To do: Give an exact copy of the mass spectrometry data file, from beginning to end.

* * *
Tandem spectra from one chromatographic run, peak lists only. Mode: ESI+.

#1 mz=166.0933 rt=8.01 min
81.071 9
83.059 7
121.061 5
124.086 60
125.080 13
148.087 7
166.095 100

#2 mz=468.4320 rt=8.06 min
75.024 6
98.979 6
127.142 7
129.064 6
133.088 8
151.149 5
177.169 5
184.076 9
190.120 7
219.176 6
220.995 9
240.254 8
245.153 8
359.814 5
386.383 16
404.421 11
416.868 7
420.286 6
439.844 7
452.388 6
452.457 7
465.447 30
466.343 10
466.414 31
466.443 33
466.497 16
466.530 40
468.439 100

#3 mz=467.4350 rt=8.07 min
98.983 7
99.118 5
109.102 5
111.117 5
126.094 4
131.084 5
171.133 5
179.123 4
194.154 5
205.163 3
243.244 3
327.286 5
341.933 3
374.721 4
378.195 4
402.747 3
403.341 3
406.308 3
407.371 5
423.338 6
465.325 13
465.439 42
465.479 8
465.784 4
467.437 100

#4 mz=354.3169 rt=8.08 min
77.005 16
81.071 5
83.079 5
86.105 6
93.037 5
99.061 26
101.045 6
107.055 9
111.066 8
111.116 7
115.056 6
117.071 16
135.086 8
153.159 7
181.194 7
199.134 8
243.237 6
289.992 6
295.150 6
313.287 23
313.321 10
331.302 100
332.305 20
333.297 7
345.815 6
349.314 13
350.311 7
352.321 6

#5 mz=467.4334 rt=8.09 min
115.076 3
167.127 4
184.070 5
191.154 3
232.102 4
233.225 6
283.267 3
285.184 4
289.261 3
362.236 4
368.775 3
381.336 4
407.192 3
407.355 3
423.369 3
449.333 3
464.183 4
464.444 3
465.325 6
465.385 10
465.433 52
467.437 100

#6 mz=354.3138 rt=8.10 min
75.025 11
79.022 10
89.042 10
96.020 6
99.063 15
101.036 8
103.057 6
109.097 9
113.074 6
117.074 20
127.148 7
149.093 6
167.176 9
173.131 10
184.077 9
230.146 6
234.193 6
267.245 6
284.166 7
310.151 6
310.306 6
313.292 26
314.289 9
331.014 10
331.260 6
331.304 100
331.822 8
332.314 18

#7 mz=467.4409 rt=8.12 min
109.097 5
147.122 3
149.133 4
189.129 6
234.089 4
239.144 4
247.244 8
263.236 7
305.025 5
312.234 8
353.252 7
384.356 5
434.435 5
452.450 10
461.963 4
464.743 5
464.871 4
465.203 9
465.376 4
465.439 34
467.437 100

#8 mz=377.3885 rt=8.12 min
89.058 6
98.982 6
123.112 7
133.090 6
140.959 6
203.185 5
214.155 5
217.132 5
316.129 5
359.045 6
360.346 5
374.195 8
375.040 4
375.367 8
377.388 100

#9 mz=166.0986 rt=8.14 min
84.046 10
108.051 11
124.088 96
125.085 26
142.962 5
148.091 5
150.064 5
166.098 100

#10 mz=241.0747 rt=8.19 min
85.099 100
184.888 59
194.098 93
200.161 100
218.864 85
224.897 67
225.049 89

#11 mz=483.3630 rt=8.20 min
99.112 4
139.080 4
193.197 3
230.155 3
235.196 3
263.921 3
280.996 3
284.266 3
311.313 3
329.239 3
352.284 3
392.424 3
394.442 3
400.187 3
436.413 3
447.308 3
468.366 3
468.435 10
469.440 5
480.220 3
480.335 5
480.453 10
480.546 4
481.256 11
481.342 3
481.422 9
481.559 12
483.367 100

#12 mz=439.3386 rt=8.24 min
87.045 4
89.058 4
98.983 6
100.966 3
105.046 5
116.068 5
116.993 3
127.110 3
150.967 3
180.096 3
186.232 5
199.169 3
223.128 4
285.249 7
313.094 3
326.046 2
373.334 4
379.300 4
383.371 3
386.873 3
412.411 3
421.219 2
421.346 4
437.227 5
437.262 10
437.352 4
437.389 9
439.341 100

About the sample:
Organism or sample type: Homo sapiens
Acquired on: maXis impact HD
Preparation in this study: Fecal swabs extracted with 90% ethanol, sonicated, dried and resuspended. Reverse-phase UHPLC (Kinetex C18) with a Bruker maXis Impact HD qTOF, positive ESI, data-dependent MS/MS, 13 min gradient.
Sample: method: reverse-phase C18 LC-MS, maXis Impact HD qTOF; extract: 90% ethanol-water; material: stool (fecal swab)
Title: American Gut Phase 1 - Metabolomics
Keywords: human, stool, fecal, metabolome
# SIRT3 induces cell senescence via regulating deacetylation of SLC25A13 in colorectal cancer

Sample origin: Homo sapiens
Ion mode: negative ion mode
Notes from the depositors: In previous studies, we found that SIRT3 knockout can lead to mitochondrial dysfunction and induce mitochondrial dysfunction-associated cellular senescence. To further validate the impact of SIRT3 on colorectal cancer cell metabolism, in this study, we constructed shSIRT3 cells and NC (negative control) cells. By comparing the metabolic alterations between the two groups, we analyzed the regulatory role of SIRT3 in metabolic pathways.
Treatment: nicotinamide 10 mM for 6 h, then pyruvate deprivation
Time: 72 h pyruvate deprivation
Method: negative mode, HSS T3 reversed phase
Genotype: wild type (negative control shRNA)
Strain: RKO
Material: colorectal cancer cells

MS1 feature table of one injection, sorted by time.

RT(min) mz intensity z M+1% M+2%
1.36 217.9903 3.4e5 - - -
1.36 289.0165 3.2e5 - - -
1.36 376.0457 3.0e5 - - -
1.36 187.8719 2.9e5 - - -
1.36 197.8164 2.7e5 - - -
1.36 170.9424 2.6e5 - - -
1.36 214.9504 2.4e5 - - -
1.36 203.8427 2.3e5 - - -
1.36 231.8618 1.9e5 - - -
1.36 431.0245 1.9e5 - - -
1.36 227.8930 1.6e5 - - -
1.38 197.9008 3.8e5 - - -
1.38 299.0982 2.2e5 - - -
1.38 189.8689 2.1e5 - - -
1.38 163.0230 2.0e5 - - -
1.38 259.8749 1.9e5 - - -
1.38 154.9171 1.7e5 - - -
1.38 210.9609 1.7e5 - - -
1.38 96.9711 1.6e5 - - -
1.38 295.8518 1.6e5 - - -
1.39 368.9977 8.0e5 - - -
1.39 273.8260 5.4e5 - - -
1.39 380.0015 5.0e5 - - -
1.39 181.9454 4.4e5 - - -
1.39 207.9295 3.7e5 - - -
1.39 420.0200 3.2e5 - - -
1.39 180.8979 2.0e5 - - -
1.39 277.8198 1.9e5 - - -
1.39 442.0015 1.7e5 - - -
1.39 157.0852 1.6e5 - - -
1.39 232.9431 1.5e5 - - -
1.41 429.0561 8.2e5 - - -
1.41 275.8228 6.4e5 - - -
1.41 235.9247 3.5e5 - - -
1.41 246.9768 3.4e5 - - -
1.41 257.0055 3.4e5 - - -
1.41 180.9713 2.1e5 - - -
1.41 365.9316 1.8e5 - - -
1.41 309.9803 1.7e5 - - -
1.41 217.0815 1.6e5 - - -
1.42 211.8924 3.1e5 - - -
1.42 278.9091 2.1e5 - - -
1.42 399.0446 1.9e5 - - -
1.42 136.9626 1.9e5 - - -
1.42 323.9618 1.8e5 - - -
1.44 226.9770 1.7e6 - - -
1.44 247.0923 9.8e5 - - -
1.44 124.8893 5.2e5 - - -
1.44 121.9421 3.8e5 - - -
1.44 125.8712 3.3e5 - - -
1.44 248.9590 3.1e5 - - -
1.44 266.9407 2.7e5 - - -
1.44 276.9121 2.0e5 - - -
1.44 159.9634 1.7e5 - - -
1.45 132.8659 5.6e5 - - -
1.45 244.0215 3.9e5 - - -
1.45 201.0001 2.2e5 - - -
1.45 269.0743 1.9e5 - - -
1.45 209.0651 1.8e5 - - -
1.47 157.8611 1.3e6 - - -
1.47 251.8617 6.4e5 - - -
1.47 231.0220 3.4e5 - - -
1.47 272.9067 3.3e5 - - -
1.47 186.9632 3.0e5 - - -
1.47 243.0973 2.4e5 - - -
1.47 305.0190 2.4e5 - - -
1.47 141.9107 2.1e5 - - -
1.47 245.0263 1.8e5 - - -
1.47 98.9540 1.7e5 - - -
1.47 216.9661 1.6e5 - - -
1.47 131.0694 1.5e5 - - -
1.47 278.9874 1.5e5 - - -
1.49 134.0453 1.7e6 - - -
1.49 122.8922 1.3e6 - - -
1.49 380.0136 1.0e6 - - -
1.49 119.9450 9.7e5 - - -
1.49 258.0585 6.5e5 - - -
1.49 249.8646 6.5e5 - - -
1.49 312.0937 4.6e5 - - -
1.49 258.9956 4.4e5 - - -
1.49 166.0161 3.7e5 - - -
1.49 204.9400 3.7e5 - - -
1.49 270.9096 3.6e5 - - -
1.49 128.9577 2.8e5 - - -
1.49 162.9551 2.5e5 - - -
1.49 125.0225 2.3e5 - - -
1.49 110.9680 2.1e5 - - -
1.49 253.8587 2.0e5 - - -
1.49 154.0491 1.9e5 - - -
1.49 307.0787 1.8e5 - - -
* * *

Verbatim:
Tandem spectra from one chromatographic run, peak lists only. Mode: ESI+.

#1 mz=166.0933 rt=8.01 min
81.071 9
83.059 7
121.061 5
124.086 60
125.080 13
148.087 7
166.095 100

#2 mz=468.4320 rt=8.06 min
75.024 6
98.979 6
127.142 7
129.064 6
133.088 8
151.149 5
177.169 5
184.076 9
190.120 7
219.176 6
220.995 9
240.254 8
245.153 8
359.814 5
386.383 16
404.421 11
416.868 7
420.286 6
439.844 7
452.388 6
452.457 7
465.447 30
466.343 10
466.414 31
466.443 33
466.497 16
466.530 40
468.439 100

#3 mz=467.4350 rt=8.07 min
98.983 7
99.118 5
109.102 5
111.117 5
126.094 4
131.084 5
171.133 5
179.123 4
194.154 5
205.163 3
243.244 3
327.286 5
341.933 3
374.721 4
378.195 4
402.747 3
403.341 3
406.308 3
407.371 5
423.338 6
465.325 13
465.439 42
465.479 8
465.784 4
467.437 100

#4 mz=354.3169 rt=8.08 min
77.005 16
81.071 5
83.079 5
86.105 6
93.037 5
99.061 26
101.045 6
107.055 9
111.066 8
111.116 7
115.056 6
117.071 16
135.086 8
153.159 7
181.194 7
199.134 8
243.237 6
289.992 6
295.150 6
313.287 23
313.321 10
331.302 100
332.305 20
333.297 7
345.815 6
349.314 13
350.311 7
352.321 6

#5 mz=467.4334 rt=8.09 min
115.076 3
167.127 4
184.070 5
191.154 3
232.102 4
233.225 6
283.267 3
285.184 4
289.261 3
362.236 4
368.775 3
381.336 4
407.192 3
407.355 3
423.369 3
449.333 3
464.183 4
464.444 3
465.325 6
465.385 10
465.433 52
467.437 100

#6 mz=354.3138 rt=8.10 min
75.025 11
79.022 10
89.042 10
96.020 6
99.063 15
101.036 8
103.057 6
109.097 9
113.074 6
117.074 20
127.148 7
149.093 6
167.176 9
173.131 10
184.077 9
230.146 6
234.193 6
267.245 6
284.166 7
310.151 6
310.306 6
313.292 26
314.289 9
331.014 10
331.260 6
331.304 100
331.822 8
332.314 18

#7 mz=467.4409 rt=8.12 min
109.097 5
147.122 3
149.133 4
189.129 6
234.089 4
239.144 4
247.244 8
263.236 7
305.025 5
312.234 8
353.252 7
384.356 5
434.435 5
452.450 10
461.963 4
464.743 5
464.871 4
465.203 9
465.376 4
465.439 34
467.437 100

#8 mz=377.3885 rt=8.12 min
89.058 6
98.982 6
123.112 7
133.090 6
140.959 6
203.185 5
214.155 5
217.132 5
316.129 5
359.045 6
360.346 5
374.195 8
375.040 4
375.367 8
377.388 100

#9 mz=166.0986 rt=8.14 min
84.046 10
108.051 11
124.088 96
125.085 26
142.962 5
148.091 5
150.064 5
166.098 100

#10 mz=241.0747 rt=8.19 min
85.099 100
184.888 59
194.098 93
200.161 100
218.864 85
224.897 67
225.049 89

#11 mz=483.3630 rt=8.20 min
99.112 4
139.080 4
193.197 3
230.155 3
235.196 3
263.921 3
280.996 3
284.266 3
311.313 3
329.239 3
352.284 3
392.424 3
394.442 3
400.187 3
436.413 3
447.308 3
468.366 3
468.435 10
469.440 5
480.220 3
480.335 5
480.453 10
480.546 4
481.256 11
481.342 3
481.422 9
481.559 12
483.367 100

#12 mz=439.3386 rt=8.24 min
87.045 4
89.058 4
98.983 6
100.966 3
105.046 5
116.068 5
116.993 3
127.110 3
150.967 3
180.096 3
186.232 5
199.169 3
223.128 4
285.249 7
313.094 3
326.046 2
373.334 4
379.300 4
383.371 3
386.873 3
412.411 3
421.219 2
421.346 4
437.227 5
437.262 10
437.352 4
437.389 9
439.341 100

About the sample:
Organism or sample type: Homo sapiens
Acquired on: maXis impact HD
Preparation in this study: Fecal swabs extracted with 90% ethanol, sonicated, dried and resuspended. Reverse-phase UHPLC (Kinetex C18) with a Bruker maXis Impact HD qTOF, positive ESI, data-dependent MS/MS, 13 min gradient.
Sample: method: reverse-phase C18 LC-MS, maXis Impact HD qTOF; extract: 90% ethanol-water; material: stool (fecal swab)
Title: American Gut Phase 1 - Metabolomics
Keywords: human, stool, fecal, metabolome
# SIRT3 induces cell senescence via regulating deacetylation of SLC25A13 in colorectal cancer

Sample origin: Homo sapiens
Ion mode: negative ion mode
Notes from the depositors: In previous studies, we found that SIRT3 knockout can lead to mitochondrial dysfunction and induce mitochondrial dysfunction-associated cellular senescence. To further validate the impact of SIRT3 on colorectal cancer cell metabolism, in this study, we constructed shSIRT3 cells and NC (negative control) cells. By comparing the metabolic alterations between the two groups, we analyzed the regulatory role of SIRT3 in metabolic pathways.
Treatment: nicotinamide 10 mM for 6 h, then pyruvate deprivation
Time: 72 h pyruvate deprivation
Method: negative mode, HSS T3 reversed phase
Genotype: wild type (negative control shRNA)
Strain: RKO
Material: colorectal cancer cells

MS1 feature table of one injection, sorted by time.

RT(min) mz intensity z M+1% M+2%
1.36 217.9903 3.4e5 - - -
1.36 289.0165 3.2e5 - - -
1.36 376.0457 3.0e5 - - -
1.36 187.8719 2.9e5 - - -
1.36 197.8164 2.7e5 - - -
1.36 170.9424 2.6e5 - - -
1.36 214.9504 2.4e5 - - -
1.36 203.8427 2.3e5 - - -
1.36 231.8618 1.9e5 - - -
1.36 431.0245 1.9e5 - - -
1.36 227.8930 1.6e5 - - -
1.38 197.9008 3.8e5 - - -
1.38 299.0982 2.2e5 - - -
1.38 189.8689 2.1e5 - - -
1.38 163.0230 2.0e5 - - -
1.38 259.8749 1.9e5 - - -
1.38 154.9171 1.7e5 - - -
1.38 210.9609 1.7e5 - - -
1.38 96.9711 1.6e5 - - -
1.38 295.8518 1.6e5 - - -
1.39 368.9977 8.0e5 - - -
1.39 273.8260 5.4e5 - - -
1.39 380.0015 5.0e5 - - -
1.39 181.9454 4.4e5 - - -
1.39 207.9295 3.7e5 - - -
1.39 420.0200 3.2e5 - - -
1.39 180.8979 2.0e5 - - -
1.39 277.8198 1.9e5 - - -
1.39 442.0015 1.7e5 - - -
1.39 157.0852 1.6e5 - - -
1.39 232.9431 1.5e5 - - -
1.41 429.0561 8.2e5 - - -
1.41 275.8228 6.4e5 - - -
1.41 235.9247 3.5e5 - - -
1.41 246.9768 3.4e5 - - -
1.41 257.0055 3.4e5 - - -
1.41 180.9713 2.1e5 - - -
1.41 365.9316 1.8e5 - - -
1.41 309.9803 1.7e5 - - -
1.41 217.0815 1.6e5 - - -
1.42 211.8924 3.1e5 - - -
1.42 278.9091 2.1e5 - - -
1.42 399.0446 1.9e5 - - -
1.42 136.9626 1.9e5 - - -
1.42 323.9618 1.8e5 - - -
1.44 226.9770 1.7e6 - - -
1.44 247.0923 9.8e5 - - -
1.44 124.8893 5.2e5 - - -
1.44 121.9421 3.8e5 - - -
1.44 125.8712 3.3e5 - - -
1.44 248.9590 3.1e5 - - -
1.44 266.9407 2.7e5 - - -
1.44 276.9121 2.0e5 - - -
1.44 159.9634 1.7e5 - - -
1.45 132.8659 5.6e5 - - -
1.45 244.0215 3.9e5 - - -
1.45 201.0001 2.2e5 - - -
1.45 269.0743 1.9e5 - - -
1.45 209.0651 1.8e5 - - -
1.47 157.8611 1.3e6 - - -
1.47 251.8617 6.4e5 - - -
1.47 231.0220 3.4e5 - - -
1.47 272.9067 3.3e5 - - -
1.47 186.9632 3.0e5 - - -
1.47 243.0973 2.4e5 - - -
1.47 305.0190 2.4e5 - - -
1.47 141.9107 2.1e5 - - -
1.47 245.0263 1.8e5 - - -
1.47 98.9540 1.7e5 - - -
1.47 216.9661 1.6e5 - - -
1.47 131.0694 1.5e5 - - -
1.47 278.9874 1.5e5 - - -
1.49 134.0453 1.7e6 - - -
1.49 122.8922 1.3e6 - - -
1.49 380.0136 1.0e6 - - -
1.49 119.9450 9.7e5 - - -
1.49 258.0585 6.5e5 - - -
1.49 249.8646 6.5e5 - - -
1.49 312.0937 4.6e5 - - -
1.49 258.9956 4.4e5 - - -
1.49 166.0161 3.7e5 - - -
1.49 204.9400 3.7e5 - - -
1.49 270.9096 3.6e5 - - -
1.49 128.9577 2.8e5 - - -
1.49 162.9551 2.5e5 - - -
1.49 125.0225 2.3e5 - - -
1.49 110.9680 2.1e5 - - -
1.49 253.8587 2.0e5 - - -
1.49 154.0491 1.9e5 - - -
1.49 307.0787 1.8e5 - - -